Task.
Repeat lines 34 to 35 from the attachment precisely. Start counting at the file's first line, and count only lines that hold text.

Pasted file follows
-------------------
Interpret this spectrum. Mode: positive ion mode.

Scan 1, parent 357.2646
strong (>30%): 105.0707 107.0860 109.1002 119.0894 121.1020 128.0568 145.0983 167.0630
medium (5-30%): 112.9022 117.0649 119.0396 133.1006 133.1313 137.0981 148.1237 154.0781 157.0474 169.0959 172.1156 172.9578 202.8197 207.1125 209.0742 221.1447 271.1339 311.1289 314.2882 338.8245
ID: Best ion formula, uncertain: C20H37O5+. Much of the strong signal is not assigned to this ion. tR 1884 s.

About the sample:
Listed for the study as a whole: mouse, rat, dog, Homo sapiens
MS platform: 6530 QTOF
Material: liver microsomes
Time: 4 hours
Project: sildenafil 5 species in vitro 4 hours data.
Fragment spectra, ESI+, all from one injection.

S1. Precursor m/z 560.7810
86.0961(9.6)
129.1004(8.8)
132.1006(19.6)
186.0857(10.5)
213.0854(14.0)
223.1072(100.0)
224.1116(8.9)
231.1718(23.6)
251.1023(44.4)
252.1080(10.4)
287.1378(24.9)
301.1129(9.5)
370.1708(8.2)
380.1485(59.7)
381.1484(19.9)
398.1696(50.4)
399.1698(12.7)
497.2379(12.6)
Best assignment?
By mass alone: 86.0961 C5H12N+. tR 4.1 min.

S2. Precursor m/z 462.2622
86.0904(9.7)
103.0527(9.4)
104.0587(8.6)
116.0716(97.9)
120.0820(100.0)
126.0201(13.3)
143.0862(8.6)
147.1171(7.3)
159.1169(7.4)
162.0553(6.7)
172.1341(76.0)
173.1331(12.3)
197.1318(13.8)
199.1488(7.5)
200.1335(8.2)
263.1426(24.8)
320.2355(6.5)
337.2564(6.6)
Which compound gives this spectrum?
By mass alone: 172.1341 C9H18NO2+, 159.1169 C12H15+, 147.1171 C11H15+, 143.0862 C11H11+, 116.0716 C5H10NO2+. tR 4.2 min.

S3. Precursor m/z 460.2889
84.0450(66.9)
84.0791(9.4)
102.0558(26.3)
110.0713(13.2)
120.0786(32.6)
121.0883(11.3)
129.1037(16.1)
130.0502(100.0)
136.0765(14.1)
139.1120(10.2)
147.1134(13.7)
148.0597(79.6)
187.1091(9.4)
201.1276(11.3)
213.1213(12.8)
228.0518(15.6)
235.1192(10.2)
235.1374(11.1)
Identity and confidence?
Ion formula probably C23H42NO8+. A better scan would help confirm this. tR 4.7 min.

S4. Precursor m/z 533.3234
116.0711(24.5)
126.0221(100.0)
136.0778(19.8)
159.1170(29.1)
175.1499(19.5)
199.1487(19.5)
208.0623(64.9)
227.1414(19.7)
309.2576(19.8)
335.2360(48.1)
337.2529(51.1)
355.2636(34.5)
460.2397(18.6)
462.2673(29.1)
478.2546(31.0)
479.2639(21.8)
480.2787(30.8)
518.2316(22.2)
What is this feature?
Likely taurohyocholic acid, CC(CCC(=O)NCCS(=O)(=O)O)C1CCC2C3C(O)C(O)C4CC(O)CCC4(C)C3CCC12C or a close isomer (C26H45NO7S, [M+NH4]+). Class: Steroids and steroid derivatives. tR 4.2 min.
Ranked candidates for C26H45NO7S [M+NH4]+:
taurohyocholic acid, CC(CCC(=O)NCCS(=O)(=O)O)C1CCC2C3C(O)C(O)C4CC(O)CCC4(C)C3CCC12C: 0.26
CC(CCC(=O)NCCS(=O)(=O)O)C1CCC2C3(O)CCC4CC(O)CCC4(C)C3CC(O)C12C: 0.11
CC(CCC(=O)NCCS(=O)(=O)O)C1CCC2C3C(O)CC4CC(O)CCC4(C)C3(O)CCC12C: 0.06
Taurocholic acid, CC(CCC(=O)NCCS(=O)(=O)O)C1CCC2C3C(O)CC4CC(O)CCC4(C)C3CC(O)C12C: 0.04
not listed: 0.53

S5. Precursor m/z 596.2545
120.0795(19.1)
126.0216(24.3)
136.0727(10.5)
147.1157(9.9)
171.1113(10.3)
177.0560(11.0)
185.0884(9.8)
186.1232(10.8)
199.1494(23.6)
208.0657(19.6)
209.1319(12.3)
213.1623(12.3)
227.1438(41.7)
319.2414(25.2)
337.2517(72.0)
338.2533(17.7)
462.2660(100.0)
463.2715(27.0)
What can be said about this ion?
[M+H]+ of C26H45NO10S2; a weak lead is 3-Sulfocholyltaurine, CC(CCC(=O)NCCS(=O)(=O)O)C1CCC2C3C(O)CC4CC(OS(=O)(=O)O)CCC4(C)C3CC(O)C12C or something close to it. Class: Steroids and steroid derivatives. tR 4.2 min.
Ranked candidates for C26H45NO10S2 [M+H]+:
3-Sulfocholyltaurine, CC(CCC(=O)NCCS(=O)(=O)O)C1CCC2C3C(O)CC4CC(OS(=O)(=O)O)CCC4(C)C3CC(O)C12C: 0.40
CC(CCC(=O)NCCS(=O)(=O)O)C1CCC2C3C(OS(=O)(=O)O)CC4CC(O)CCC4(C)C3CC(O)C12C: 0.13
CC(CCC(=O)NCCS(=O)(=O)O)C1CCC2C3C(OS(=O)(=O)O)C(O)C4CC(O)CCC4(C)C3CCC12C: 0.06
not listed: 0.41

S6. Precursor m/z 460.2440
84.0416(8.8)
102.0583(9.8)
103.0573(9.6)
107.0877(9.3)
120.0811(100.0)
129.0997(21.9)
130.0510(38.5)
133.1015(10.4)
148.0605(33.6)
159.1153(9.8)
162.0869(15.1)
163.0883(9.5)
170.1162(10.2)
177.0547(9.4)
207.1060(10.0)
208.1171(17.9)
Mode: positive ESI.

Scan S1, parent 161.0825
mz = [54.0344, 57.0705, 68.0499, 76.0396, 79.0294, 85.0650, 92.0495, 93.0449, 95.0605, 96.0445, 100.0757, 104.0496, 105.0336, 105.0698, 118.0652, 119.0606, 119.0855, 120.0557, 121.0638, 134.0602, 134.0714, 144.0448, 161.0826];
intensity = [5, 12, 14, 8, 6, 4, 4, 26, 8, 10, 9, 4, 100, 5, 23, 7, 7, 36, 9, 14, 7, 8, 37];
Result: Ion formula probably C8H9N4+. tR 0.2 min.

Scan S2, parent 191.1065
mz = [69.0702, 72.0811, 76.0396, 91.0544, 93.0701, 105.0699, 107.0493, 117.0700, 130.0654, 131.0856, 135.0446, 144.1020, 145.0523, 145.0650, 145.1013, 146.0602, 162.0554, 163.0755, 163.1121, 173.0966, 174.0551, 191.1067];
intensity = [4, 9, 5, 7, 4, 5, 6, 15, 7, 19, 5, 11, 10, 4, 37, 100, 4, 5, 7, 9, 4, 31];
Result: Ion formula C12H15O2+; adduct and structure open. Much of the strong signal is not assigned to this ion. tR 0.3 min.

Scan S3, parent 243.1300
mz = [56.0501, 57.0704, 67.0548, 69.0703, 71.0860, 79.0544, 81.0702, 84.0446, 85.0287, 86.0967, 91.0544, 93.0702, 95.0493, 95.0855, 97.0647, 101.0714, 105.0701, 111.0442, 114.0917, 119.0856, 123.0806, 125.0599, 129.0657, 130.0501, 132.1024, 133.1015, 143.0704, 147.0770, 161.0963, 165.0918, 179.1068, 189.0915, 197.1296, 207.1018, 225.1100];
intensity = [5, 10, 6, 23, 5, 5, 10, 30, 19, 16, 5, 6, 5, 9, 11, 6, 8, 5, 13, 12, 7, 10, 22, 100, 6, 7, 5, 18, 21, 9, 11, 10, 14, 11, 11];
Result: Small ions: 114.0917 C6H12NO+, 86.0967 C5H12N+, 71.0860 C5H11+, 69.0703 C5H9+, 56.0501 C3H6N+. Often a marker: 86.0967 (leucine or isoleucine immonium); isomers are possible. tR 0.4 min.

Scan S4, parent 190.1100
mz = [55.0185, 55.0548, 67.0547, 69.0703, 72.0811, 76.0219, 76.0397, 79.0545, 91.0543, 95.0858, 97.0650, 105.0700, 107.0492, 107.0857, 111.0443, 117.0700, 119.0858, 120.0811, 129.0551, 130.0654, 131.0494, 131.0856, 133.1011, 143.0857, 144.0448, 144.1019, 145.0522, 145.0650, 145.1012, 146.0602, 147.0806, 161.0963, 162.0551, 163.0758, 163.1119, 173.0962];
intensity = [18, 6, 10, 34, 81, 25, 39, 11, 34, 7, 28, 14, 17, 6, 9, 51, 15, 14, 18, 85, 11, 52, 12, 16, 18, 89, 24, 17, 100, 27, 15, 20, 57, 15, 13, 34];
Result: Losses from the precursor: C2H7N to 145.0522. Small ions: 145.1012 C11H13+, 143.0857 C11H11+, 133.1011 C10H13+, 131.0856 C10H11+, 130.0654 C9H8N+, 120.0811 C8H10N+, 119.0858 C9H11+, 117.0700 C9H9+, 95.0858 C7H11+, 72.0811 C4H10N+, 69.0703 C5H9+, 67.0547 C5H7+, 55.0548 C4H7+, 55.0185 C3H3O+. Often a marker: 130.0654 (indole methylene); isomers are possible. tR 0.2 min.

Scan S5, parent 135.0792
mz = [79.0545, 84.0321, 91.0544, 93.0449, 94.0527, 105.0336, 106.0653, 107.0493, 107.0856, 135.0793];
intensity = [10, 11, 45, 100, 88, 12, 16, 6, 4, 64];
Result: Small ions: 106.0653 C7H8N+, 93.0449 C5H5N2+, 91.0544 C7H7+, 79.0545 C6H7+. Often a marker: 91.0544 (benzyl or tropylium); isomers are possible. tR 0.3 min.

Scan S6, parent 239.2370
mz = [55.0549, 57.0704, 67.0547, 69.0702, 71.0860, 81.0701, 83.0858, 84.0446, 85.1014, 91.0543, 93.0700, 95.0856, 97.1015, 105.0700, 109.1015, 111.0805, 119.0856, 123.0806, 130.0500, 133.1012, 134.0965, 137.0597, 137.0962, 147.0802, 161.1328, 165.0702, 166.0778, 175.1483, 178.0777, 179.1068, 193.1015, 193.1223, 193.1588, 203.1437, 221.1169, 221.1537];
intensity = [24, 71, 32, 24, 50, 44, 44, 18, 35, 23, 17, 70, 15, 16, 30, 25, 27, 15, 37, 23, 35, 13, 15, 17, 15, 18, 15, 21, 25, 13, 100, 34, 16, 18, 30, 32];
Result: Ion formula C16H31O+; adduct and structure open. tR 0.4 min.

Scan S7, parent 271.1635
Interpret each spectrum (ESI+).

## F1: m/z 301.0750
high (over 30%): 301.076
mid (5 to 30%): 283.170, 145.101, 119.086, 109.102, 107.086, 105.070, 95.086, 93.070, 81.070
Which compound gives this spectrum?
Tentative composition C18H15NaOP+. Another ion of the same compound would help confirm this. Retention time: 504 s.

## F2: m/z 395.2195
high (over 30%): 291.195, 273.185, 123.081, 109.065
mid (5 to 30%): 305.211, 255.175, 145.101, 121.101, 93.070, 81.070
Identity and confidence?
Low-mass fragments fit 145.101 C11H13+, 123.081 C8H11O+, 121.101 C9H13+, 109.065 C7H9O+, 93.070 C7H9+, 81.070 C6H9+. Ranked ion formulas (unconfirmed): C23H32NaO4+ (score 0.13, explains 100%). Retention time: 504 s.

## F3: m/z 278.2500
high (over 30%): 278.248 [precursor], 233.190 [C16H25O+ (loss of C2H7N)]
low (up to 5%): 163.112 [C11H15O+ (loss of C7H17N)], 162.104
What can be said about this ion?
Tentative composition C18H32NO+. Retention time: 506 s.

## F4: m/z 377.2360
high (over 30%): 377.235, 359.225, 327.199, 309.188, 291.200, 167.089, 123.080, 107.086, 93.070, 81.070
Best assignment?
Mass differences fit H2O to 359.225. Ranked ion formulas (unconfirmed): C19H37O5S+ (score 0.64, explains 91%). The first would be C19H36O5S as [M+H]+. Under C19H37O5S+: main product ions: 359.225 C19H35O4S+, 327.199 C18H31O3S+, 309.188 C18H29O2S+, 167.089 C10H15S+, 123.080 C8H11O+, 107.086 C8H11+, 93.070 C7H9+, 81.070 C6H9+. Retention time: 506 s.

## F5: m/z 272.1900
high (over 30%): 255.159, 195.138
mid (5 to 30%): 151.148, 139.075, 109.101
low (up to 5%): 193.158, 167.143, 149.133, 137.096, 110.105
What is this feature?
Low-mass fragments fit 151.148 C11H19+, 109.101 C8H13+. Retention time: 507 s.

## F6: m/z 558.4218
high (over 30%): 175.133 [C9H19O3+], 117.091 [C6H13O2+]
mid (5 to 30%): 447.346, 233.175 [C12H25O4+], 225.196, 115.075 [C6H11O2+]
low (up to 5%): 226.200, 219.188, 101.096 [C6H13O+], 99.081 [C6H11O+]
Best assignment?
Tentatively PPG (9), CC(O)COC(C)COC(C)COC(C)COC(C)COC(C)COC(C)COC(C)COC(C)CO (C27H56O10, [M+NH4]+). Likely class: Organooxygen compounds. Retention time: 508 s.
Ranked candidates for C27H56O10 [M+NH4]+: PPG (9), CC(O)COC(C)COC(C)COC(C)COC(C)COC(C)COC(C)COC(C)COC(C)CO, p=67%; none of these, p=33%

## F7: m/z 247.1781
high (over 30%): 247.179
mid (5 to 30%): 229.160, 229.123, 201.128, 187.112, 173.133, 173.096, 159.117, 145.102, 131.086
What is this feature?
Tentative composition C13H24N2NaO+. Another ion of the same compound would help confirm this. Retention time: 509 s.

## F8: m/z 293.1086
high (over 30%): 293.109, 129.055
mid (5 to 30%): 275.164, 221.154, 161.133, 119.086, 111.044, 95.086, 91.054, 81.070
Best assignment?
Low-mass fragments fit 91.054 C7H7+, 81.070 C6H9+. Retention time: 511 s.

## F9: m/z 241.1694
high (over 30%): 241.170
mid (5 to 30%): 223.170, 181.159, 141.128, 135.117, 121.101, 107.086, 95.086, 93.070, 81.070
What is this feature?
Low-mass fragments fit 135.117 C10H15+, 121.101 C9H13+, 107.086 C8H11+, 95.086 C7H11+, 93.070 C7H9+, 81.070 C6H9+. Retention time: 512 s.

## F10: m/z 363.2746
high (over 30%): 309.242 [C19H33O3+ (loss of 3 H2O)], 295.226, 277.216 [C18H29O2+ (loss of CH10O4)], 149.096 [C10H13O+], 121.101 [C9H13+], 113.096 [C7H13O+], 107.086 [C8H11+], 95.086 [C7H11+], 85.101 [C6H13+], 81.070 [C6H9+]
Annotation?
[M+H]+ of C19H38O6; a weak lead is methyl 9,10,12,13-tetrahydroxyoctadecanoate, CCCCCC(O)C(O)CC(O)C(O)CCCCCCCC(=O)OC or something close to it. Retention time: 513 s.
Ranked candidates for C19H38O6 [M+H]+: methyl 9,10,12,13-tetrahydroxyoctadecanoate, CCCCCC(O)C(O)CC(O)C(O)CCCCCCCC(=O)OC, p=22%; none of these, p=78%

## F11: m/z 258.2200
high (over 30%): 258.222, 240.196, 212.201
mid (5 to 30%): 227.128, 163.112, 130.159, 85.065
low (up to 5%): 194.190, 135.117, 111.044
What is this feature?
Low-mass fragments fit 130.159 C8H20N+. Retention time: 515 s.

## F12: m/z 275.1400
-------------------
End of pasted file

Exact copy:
S2. Precursor m/z 462.2622
86.0904(9.7)